Borders didn't have to be told, but Oakland Manager Tony La Russa did have to be informed the runners couldn't advance more than one base. According to Rule 7.05 (h) "One base, if a ball, pitched to the batter, or thrown by the pitcher from his position on the pitcher's plate to a base to catch a runner, goes into a stand or a bench, or over or through a field fence or backstop. The ball is dead."
Said La Russa: "My argument was that Borders got to it and deflected it. They (the umpires) all agreed Borders didn't deflect it, so it was one base."
Weiss, at the plate when Wilson was sent back, was surprised by the call. He was even more surprised when Cone struck him out on what Cone calls a back-door slider, a pitch that starts outside to left-handed hitters and breaks over the outside edge of the plate.
"I thought he was able to score on that, but apparently Borders never touched the ball before it went into the dugout," Weiss said. "I thought he did, but he didn't.
"In a series like this, every run is golden. You've got to scratch for every run against that staff, from the starters through the bullpen, which is even stronger because they have some of their starters in there. . . . I don't know if it changed that at-bat for me, because I was still trying to get a hit and score a run. It probably changes the psychology for Cone more than anything else."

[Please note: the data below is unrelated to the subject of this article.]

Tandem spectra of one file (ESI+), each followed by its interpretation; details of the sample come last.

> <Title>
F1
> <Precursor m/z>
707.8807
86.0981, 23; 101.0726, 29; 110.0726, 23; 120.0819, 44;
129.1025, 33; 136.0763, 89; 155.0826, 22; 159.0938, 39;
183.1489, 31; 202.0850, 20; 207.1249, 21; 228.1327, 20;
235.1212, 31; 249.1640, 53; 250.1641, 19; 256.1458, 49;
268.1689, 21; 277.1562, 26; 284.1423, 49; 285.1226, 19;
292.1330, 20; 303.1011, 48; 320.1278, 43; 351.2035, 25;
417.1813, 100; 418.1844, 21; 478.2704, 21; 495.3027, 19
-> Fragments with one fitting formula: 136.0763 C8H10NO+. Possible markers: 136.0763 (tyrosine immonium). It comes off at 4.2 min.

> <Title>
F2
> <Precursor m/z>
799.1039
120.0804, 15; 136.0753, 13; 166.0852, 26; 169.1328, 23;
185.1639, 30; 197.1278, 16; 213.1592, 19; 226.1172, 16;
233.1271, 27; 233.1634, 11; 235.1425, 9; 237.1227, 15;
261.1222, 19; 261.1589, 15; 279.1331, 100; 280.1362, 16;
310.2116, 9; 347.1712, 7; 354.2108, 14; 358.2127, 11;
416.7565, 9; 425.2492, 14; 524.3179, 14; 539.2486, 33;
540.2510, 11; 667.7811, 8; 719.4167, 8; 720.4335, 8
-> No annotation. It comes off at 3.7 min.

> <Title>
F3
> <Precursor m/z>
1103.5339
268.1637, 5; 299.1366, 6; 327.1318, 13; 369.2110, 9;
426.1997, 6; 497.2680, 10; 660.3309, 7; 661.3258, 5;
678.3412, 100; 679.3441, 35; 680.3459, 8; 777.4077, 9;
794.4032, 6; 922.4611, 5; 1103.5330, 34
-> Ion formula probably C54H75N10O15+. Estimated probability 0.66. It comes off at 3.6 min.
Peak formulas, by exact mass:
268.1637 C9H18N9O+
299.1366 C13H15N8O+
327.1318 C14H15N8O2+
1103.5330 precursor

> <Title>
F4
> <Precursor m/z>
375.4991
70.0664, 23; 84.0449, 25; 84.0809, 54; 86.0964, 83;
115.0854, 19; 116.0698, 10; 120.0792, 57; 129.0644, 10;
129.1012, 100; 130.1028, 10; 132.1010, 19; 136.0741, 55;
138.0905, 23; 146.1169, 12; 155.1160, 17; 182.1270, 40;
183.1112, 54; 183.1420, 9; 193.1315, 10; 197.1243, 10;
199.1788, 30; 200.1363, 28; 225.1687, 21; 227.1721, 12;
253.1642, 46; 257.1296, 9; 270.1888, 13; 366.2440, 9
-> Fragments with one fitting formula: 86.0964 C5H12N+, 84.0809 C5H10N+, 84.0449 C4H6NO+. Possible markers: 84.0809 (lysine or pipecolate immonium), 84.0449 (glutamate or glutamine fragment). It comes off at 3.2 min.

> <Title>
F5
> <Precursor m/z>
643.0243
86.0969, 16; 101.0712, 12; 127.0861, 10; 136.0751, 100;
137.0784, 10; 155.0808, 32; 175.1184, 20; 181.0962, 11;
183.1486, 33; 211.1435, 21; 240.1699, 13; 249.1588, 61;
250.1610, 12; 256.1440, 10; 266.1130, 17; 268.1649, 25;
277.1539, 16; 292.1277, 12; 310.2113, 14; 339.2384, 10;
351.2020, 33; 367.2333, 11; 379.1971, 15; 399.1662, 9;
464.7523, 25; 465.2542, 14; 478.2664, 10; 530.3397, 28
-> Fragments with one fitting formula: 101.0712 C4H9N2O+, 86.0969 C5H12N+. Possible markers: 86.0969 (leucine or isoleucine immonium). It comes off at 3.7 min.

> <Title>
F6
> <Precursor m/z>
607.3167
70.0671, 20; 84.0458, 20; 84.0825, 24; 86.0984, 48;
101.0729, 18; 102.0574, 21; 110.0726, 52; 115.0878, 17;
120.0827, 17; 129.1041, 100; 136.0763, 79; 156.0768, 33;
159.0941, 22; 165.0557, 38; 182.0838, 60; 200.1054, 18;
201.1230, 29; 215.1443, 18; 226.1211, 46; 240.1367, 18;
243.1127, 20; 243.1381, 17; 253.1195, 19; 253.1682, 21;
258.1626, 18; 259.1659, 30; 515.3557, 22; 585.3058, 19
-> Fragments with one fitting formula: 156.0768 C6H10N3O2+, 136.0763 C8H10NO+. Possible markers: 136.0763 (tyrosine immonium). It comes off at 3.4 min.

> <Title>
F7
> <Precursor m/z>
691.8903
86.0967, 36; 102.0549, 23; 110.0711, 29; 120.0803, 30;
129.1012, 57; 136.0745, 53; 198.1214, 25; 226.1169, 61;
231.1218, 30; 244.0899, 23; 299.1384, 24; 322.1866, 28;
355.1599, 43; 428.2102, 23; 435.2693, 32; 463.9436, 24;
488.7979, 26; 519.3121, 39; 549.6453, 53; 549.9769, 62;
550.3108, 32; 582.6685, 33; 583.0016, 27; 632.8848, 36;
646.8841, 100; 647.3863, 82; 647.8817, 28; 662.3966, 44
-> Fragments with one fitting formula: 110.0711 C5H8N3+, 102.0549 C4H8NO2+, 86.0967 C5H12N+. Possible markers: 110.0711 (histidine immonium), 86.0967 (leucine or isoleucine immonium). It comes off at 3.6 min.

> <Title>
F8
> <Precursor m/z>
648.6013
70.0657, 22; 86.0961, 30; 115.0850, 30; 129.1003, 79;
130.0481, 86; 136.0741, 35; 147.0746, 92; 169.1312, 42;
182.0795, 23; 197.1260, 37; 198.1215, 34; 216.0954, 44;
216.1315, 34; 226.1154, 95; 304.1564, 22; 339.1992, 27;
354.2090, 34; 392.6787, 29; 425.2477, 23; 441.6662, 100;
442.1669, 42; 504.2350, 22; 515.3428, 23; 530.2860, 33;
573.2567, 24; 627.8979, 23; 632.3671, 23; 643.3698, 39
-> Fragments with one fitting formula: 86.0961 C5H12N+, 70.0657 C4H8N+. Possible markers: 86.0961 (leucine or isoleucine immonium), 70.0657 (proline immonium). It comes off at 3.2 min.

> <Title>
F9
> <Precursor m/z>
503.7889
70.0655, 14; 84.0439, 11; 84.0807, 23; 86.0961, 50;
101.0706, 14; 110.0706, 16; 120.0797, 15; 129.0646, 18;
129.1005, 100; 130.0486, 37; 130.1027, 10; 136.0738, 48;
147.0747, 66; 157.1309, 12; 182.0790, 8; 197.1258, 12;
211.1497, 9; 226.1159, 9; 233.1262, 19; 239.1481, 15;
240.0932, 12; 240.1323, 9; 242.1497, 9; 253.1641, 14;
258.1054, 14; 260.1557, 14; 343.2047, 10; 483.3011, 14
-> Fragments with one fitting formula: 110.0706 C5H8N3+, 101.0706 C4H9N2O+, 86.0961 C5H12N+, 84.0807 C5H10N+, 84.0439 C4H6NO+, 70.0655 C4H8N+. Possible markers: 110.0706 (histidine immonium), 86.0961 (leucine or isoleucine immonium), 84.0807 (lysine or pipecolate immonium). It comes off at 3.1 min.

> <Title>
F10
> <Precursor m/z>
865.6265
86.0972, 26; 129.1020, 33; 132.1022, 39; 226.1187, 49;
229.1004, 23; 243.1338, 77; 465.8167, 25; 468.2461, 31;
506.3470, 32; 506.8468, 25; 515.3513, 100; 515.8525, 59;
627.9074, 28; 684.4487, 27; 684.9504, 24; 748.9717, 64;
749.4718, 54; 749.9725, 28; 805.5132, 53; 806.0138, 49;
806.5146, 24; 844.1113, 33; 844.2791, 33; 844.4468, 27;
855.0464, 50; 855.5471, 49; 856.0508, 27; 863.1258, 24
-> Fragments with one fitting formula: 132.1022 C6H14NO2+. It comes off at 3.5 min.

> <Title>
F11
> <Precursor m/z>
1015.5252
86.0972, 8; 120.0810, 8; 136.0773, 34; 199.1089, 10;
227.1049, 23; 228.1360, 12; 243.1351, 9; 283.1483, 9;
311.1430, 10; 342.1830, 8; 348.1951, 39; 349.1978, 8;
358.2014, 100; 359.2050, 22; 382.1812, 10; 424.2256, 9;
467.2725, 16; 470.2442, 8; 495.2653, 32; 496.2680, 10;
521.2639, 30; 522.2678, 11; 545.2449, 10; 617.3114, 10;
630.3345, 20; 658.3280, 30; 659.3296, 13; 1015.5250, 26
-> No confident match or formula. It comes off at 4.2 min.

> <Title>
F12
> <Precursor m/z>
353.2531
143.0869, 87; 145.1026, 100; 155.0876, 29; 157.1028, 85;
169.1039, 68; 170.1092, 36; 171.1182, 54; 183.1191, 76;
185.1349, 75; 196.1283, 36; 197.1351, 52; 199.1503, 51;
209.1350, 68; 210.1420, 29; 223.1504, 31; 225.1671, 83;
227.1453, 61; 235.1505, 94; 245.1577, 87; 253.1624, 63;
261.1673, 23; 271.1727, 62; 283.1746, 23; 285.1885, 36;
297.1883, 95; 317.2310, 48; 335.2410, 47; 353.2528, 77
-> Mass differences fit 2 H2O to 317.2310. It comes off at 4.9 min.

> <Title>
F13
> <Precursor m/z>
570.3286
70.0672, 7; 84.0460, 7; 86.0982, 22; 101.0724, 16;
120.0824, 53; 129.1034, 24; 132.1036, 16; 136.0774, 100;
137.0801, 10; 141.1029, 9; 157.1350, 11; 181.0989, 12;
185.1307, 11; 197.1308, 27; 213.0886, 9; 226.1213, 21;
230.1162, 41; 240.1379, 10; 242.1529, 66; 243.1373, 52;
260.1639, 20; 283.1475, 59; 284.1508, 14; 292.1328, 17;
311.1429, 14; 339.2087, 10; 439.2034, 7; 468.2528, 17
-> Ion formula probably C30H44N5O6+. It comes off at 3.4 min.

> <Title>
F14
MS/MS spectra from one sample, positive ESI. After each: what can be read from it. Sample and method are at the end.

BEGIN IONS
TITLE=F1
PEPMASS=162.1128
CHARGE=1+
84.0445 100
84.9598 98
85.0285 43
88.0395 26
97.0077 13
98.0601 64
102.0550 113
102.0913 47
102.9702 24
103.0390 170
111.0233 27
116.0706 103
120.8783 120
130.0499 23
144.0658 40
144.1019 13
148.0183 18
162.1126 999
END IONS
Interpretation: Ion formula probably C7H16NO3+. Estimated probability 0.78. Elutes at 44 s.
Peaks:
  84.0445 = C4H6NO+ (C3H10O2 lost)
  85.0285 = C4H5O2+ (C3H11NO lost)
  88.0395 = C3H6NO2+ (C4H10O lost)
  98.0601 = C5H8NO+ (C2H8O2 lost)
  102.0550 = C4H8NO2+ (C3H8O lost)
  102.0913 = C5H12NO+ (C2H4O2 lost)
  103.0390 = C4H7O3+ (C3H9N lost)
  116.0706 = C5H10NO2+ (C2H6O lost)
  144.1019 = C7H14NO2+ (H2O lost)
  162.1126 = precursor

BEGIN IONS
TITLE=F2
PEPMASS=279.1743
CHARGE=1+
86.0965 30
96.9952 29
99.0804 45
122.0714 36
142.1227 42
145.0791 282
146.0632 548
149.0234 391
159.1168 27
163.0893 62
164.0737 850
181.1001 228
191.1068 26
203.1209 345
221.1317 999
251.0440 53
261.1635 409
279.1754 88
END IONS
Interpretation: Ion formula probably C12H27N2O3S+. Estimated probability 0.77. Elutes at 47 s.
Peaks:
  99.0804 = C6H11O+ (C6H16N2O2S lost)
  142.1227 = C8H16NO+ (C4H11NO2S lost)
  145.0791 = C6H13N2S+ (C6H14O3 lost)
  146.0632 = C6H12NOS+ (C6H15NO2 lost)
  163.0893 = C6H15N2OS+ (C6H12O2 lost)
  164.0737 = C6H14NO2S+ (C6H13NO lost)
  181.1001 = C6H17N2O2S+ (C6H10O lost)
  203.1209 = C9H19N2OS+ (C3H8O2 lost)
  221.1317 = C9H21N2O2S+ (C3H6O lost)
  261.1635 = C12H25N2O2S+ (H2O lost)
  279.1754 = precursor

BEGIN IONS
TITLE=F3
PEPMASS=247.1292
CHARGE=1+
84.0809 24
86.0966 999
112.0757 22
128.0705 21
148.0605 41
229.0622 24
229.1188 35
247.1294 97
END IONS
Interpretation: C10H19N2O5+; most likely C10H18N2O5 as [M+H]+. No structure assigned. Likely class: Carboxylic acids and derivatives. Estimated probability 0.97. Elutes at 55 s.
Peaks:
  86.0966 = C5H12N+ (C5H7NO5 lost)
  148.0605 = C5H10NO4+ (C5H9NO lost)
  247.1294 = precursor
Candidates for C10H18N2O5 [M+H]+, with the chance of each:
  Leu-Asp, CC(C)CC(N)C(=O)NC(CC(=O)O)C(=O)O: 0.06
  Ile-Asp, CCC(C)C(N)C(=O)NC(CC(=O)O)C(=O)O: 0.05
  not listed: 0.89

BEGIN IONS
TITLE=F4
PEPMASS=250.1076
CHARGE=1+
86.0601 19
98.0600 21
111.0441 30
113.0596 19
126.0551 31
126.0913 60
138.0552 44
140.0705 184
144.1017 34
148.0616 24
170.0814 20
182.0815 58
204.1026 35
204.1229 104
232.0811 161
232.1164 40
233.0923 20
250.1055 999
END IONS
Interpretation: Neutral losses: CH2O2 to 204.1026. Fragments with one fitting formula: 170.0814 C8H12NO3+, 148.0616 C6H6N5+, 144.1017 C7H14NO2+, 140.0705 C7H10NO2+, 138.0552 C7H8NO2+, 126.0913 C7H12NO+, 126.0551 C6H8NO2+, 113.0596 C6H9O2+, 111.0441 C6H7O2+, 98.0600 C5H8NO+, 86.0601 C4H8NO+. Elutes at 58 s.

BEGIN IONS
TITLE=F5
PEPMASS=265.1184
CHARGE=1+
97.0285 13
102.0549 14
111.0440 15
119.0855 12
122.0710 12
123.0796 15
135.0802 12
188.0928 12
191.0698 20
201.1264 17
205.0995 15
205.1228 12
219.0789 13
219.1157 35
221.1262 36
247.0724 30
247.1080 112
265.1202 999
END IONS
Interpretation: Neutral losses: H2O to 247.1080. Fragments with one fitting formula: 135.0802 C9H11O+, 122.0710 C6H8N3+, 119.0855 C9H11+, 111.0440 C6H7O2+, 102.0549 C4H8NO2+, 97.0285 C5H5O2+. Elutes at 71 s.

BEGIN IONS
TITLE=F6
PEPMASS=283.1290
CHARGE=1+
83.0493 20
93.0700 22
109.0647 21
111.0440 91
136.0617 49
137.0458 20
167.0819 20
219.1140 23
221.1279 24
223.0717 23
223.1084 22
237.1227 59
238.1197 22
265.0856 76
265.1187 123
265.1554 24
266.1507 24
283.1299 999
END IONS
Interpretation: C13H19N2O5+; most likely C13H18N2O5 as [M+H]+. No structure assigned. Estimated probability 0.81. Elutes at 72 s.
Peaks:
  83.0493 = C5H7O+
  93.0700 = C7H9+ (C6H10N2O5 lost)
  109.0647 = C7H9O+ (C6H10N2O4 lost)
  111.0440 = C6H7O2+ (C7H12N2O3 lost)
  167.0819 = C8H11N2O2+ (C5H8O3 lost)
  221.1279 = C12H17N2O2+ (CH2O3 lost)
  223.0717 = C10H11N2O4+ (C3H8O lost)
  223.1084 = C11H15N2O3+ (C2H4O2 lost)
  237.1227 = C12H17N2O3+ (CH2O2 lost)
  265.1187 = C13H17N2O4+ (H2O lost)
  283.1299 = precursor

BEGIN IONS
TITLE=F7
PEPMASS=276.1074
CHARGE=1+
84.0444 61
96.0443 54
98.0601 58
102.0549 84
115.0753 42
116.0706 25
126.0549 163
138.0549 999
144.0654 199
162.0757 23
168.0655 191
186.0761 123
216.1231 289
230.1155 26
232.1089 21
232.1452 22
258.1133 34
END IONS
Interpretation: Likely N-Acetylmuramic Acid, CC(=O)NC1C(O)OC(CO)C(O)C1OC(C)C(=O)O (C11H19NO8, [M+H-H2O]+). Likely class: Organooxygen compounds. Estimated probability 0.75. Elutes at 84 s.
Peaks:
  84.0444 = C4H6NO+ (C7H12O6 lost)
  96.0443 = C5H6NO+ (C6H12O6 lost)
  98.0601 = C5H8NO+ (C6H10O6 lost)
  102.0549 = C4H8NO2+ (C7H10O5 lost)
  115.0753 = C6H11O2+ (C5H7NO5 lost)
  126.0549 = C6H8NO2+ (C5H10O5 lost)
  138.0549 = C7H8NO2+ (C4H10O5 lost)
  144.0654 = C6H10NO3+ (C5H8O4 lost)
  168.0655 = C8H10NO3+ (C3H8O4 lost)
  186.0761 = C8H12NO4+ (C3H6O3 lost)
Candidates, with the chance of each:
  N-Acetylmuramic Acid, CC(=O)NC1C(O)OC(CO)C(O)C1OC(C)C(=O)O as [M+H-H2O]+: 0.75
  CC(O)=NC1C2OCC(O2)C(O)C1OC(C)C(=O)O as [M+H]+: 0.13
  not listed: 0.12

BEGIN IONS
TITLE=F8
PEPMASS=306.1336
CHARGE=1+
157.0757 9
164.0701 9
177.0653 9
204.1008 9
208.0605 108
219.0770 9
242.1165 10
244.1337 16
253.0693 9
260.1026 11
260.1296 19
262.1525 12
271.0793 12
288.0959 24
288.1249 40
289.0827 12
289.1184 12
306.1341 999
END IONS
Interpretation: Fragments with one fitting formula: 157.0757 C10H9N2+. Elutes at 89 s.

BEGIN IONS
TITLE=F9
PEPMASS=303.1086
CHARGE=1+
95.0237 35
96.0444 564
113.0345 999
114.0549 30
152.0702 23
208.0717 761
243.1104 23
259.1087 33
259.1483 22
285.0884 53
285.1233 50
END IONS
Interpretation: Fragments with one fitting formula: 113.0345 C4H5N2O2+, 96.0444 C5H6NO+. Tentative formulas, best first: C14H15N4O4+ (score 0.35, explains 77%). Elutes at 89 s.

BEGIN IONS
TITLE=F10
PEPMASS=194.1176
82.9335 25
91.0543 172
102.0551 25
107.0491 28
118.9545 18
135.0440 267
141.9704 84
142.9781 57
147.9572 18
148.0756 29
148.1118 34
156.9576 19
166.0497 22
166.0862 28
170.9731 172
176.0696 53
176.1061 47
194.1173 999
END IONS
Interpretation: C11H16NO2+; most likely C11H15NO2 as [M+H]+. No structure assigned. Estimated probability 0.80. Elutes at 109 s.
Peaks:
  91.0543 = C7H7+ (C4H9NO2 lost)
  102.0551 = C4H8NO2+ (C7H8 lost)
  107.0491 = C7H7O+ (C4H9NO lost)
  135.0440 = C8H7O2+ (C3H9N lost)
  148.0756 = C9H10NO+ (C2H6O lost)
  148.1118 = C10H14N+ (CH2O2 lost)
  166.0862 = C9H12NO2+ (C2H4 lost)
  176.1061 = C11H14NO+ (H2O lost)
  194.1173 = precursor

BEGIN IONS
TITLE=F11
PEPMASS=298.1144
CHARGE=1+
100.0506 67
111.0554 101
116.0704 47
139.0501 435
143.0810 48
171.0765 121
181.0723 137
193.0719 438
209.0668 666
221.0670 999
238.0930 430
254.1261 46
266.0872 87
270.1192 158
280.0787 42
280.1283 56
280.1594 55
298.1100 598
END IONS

The decision renewed Cone's strength. "I really felt we got a break on that call," said Cone, who also used a slider down and away to get Henderson for the final out of the inning.
But even Cone wasn't infallible, or so Manager Cito Gaston felt when Cone gave up Sierra's triple leading off the ninth. Cone asked to be left in the game, but Gaston summoned Henke, who had 34 saves this season. It appeared that Gaston, who might have stayed with Jack Morris too long Wednesday, might have pulled Cone too soon: Baines, who is five for eight in the series, singled Sierra home and then McGwire slashed Henke's first pitch deep to left.
"I knew he didn't hit it very good as far as getting the big part of the bat on it," Henke said. "I knew if it stayed fair, it was going to get caught."
McGwire also thought it would go foul, but watching a replay afterward in the A's clubhouse, shook his head in disbelief. "It looked closer on TV than I thought," he said. "I hit it up in the air in a dome, where you don't have any wind to help it out."
The A's were delighted to get out of Toronto with one victory and with the knowledge that but for a freak bounce and a few feet on a foul ball, they might have won both games.
"It would have been a real big game for us to win," said Weiss, who took himself out of scoring position in the eighth inning when he tried to tag and take third on a fly to left by Henderson. A perfect throw from Candy Maldonado got Weiss for the second out.
"Being up 2-0 is a lot different from 1-1," Weiss added. "It would have been tremendous if we'd come out of here up 2-0 but considering the circumstances, going up against Morris and Cone, we didn't come out of it too bad."